Most of us still practice what we learned as children with other individuals, but we have grown accustomed to letting government assert aggression against others when we think we benefit. Consequently, our world is full of poverty and strife, instead of the harmony and abundance that freedom (i.e., freedom from aggression) brings.

There are many other ideas and concepts that surround libertarian principle, and it has even been suggested that we move away from the NAP as it is a somewhat limited philosophy, but I for one agree in entirety that it should be the basis of all our principles, and that anything that could be considered a violation of the NAP should not be supported by libertarians. If it can't be supported by this one principle I don't believe it should be a part of our platform. However as libertarians we are allowed to disagree and hold beliefs different than one another.

So what do you think? Should we abandon the NAP and build a more specific platform/philosophy?You

Why Libertarians NEED to Volunteer

In order for the Libertarian party to truly be the "party of principle" we, as libertarians, must practice what we preach. How do we prove we don't need the government to govern our morality? By being moral without their interference. By giving of ourselves, our time, and our money to better our society WITHOUT the threat of violence looming over our heads. So this is my not so subtle reminder to go out and better your world today.

Whatever is voluntary is ethical. The implementation of force (or the threat thereof) to achieve what we consider to be "right" bastardizes the nature of said "good deed". However, the argument many leftists make against a libertarian society is that we are incapable of governing our own moral actions. The best way to dispute this is to be living, breathing examples of voluntary charity.

Here are just a few ways to get involved in Central Florida, so that the next time someone tells you charity would cease to exist without government involvement you can be a living example of why they are wrong:

Junior Achievement of Central Florida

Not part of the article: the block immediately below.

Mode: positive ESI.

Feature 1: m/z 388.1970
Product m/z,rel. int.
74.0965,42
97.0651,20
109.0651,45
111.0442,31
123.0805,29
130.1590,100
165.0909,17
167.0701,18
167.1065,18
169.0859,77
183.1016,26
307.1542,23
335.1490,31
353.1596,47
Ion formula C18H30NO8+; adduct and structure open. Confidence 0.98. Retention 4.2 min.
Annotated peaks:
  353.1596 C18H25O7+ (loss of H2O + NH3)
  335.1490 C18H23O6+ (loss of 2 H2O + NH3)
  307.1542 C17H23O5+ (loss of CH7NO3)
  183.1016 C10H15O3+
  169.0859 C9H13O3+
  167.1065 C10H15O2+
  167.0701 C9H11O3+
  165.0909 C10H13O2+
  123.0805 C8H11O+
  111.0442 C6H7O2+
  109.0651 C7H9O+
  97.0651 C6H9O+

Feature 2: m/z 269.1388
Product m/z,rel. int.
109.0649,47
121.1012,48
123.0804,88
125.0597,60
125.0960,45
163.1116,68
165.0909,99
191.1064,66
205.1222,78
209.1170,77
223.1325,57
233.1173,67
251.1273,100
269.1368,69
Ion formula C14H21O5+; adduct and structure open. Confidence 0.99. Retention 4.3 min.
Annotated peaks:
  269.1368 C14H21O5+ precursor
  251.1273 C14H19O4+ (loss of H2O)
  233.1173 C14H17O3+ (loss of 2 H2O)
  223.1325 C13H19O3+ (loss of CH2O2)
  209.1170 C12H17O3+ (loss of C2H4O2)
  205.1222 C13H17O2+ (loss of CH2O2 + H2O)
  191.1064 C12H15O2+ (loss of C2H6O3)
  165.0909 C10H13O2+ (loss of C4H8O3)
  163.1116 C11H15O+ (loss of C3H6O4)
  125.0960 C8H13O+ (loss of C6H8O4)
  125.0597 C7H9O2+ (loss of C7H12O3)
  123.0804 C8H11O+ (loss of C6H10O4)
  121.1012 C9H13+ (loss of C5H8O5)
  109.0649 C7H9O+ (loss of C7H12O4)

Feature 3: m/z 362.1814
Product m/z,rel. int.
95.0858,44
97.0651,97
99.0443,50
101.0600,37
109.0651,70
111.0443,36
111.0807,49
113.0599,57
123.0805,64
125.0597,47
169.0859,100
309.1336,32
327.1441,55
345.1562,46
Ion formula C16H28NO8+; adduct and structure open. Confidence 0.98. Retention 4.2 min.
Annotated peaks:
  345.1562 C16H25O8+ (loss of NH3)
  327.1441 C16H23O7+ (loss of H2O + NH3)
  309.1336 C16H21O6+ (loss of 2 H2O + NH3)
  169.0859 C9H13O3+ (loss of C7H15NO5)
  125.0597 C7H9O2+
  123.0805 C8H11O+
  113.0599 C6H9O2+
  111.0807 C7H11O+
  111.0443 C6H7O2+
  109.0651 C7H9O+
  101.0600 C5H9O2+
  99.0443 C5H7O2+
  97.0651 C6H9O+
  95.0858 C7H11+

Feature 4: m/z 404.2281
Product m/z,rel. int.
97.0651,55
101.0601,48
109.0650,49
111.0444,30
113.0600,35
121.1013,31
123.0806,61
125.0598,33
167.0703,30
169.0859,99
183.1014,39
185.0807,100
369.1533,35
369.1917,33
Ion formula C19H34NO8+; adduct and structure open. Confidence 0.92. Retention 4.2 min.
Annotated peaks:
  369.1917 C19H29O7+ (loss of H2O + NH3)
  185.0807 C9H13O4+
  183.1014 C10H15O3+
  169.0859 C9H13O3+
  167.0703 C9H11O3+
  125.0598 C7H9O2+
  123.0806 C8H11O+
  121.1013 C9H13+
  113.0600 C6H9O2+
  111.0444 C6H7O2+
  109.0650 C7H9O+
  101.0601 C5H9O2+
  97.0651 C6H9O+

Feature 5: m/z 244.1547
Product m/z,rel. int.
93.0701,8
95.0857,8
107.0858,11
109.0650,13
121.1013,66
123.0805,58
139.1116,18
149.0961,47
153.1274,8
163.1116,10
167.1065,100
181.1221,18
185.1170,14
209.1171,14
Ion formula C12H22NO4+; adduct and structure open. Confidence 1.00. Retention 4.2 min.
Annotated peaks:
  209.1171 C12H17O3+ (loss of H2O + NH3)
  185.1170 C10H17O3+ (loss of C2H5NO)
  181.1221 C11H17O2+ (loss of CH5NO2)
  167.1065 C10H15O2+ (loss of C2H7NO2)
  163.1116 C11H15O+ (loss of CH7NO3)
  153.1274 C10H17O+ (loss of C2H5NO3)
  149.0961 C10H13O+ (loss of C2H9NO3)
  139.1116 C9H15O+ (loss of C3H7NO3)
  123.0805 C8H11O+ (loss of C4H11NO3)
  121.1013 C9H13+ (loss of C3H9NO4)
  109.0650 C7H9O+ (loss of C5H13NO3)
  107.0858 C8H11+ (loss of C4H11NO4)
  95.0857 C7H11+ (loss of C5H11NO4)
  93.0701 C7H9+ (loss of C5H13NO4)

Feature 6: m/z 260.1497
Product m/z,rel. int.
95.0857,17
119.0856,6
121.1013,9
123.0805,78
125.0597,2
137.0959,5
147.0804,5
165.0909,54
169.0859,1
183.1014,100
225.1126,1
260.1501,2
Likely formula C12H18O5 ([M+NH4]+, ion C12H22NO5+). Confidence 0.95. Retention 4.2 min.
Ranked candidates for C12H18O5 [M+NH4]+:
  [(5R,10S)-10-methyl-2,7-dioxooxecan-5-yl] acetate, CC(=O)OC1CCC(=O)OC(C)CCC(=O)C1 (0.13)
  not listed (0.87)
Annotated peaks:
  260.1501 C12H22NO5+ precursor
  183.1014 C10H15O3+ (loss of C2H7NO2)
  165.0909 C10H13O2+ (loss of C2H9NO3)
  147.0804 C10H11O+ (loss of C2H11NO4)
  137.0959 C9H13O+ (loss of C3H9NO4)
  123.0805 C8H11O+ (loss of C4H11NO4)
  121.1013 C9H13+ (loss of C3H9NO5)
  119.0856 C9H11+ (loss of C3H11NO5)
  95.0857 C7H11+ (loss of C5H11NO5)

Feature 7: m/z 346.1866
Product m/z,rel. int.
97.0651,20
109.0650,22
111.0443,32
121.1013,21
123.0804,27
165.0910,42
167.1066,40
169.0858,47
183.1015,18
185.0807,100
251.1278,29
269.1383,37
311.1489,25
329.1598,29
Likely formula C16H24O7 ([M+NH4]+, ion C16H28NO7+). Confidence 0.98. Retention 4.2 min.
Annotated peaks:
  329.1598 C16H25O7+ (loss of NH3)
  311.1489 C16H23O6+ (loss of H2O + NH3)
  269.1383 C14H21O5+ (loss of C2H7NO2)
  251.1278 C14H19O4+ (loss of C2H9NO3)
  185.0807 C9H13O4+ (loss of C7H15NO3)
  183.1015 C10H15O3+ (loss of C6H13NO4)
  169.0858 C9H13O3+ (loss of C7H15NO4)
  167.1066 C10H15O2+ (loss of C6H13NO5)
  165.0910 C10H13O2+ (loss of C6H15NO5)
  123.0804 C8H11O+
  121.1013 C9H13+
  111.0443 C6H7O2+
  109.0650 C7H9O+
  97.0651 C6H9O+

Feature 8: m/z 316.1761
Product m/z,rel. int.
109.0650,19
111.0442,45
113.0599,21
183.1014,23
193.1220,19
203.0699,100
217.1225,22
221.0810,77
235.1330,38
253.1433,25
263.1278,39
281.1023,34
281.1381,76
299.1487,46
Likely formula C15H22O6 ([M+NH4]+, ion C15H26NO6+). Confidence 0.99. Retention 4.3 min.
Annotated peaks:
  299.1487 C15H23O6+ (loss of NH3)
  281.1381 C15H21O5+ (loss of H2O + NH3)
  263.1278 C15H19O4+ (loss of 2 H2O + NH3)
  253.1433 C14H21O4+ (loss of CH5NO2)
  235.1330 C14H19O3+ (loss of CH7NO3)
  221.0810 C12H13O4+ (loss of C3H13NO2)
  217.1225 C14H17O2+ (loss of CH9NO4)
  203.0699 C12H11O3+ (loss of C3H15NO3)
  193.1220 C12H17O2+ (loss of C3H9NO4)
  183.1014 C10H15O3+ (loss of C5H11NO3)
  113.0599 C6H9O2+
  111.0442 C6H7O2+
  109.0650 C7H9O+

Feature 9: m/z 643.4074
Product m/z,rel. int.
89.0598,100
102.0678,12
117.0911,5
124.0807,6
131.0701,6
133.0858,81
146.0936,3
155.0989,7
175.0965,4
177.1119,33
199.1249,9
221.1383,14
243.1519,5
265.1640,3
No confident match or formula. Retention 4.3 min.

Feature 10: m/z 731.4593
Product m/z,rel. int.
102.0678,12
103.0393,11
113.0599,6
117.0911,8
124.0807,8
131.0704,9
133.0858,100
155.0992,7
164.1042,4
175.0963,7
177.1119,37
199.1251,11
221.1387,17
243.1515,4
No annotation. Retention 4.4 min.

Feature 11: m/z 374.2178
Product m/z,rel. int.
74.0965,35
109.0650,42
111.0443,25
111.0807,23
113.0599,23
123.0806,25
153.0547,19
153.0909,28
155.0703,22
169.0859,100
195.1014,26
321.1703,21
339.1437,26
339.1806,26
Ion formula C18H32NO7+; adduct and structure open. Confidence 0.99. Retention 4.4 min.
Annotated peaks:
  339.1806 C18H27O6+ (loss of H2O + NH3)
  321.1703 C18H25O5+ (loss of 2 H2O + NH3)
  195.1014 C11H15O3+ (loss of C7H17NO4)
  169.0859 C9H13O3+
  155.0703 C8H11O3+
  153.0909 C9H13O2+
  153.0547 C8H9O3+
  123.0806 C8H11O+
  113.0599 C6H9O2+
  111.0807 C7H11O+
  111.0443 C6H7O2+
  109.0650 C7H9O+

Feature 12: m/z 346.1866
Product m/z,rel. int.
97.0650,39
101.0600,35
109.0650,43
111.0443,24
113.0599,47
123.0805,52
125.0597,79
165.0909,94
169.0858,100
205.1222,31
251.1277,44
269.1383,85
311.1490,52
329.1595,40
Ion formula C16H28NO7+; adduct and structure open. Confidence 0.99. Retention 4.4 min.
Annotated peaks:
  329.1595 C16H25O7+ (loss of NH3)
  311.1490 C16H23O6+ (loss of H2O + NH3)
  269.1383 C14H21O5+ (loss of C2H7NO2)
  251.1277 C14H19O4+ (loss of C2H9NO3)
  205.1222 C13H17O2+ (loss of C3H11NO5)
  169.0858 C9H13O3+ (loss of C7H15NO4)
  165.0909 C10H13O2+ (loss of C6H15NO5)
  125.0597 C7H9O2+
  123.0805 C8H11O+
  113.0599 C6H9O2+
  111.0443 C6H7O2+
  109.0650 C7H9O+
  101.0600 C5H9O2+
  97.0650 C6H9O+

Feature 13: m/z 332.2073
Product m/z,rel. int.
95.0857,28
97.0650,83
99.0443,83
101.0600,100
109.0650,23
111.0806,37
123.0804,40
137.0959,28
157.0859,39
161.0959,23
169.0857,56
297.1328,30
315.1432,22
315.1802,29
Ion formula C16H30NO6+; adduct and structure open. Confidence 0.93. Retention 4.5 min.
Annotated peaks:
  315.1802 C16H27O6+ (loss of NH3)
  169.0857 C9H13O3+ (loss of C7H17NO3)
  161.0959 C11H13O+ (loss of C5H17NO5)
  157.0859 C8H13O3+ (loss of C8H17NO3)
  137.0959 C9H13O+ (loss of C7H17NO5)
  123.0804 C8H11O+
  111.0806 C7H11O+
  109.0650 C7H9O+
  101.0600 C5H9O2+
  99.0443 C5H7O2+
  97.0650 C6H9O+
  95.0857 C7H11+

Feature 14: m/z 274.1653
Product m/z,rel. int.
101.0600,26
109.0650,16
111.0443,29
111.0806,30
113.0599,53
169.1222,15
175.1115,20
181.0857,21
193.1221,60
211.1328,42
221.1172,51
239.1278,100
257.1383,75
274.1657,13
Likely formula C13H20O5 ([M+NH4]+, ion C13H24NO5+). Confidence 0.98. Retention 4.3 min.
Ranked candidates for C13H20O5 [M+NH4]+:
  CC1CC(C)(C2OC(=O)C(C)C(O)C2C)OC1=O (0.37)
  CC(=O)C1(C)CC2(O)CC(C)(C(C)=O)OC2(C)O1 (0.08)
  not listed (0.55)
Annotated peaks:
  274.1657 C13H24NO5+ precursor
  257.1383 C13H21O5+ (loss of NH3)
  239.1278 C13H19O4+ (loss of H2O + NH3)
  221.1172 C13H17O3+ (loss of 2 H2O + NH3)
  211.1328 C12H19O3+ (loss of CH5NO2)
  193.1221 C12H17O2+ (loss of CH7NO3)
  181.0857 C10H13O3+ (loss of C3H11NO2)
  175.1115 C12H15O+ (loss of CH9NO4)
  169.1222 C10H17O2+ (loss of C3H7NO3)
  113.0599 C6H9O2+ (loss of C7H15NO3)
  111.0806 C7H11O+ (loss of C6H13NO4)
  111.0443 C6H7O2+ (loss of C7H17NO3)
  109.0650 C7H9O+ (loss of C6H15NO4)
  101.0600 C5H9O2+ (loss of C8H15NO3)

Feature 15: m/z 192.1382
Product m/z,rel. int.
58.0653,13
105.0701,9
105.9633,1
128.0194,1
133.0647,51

To Write Love on Her Arms

Hands on Orlando

Consider going to your local VA and asking what they need most right now. Check out a local animal shelter and spend time volunteering there. No matter your income, or talents somewhere there is someone who needs you, and you can find a way to help and change the world. Don't let libertarians be targeted as a "selfish" party. Let's stand together and show them who we are: The Party of Principle.

You can also Go Here to get matched with volunteer opportunities in your area.

Libertarian Must Reads

So first I really just need to throw it out there that I've been reading the Thinblade series by David A Wells and if you love fantasy with tons of libertarian philosophy thrown in I highly recommend it, and the first 2 books are free on Kindle so you can't really go wrong there.

Here is a list of a few more standard books I recommend:

The Libertarian Mind by David Boaz

You can also find Libertarianism a Primer by Boaz for free here.

Consider The Law by Frédéric Bastiat.

You can find it free here.

The Machinery of Freedom: Guide to a Radical Capitalism by David Friedman

Find a second addition copy free of charge here.

My road to libertarianism admittedly started with this Dystopian fiction:

Atlas Shrugged by Ayn Rand

Found free online here.

Also try:

America's Great Depression by Murray Rothbard

The Road to Serfdom by Frederich Hayek

I'm sure I'm missing some on my list. What books do you recommend?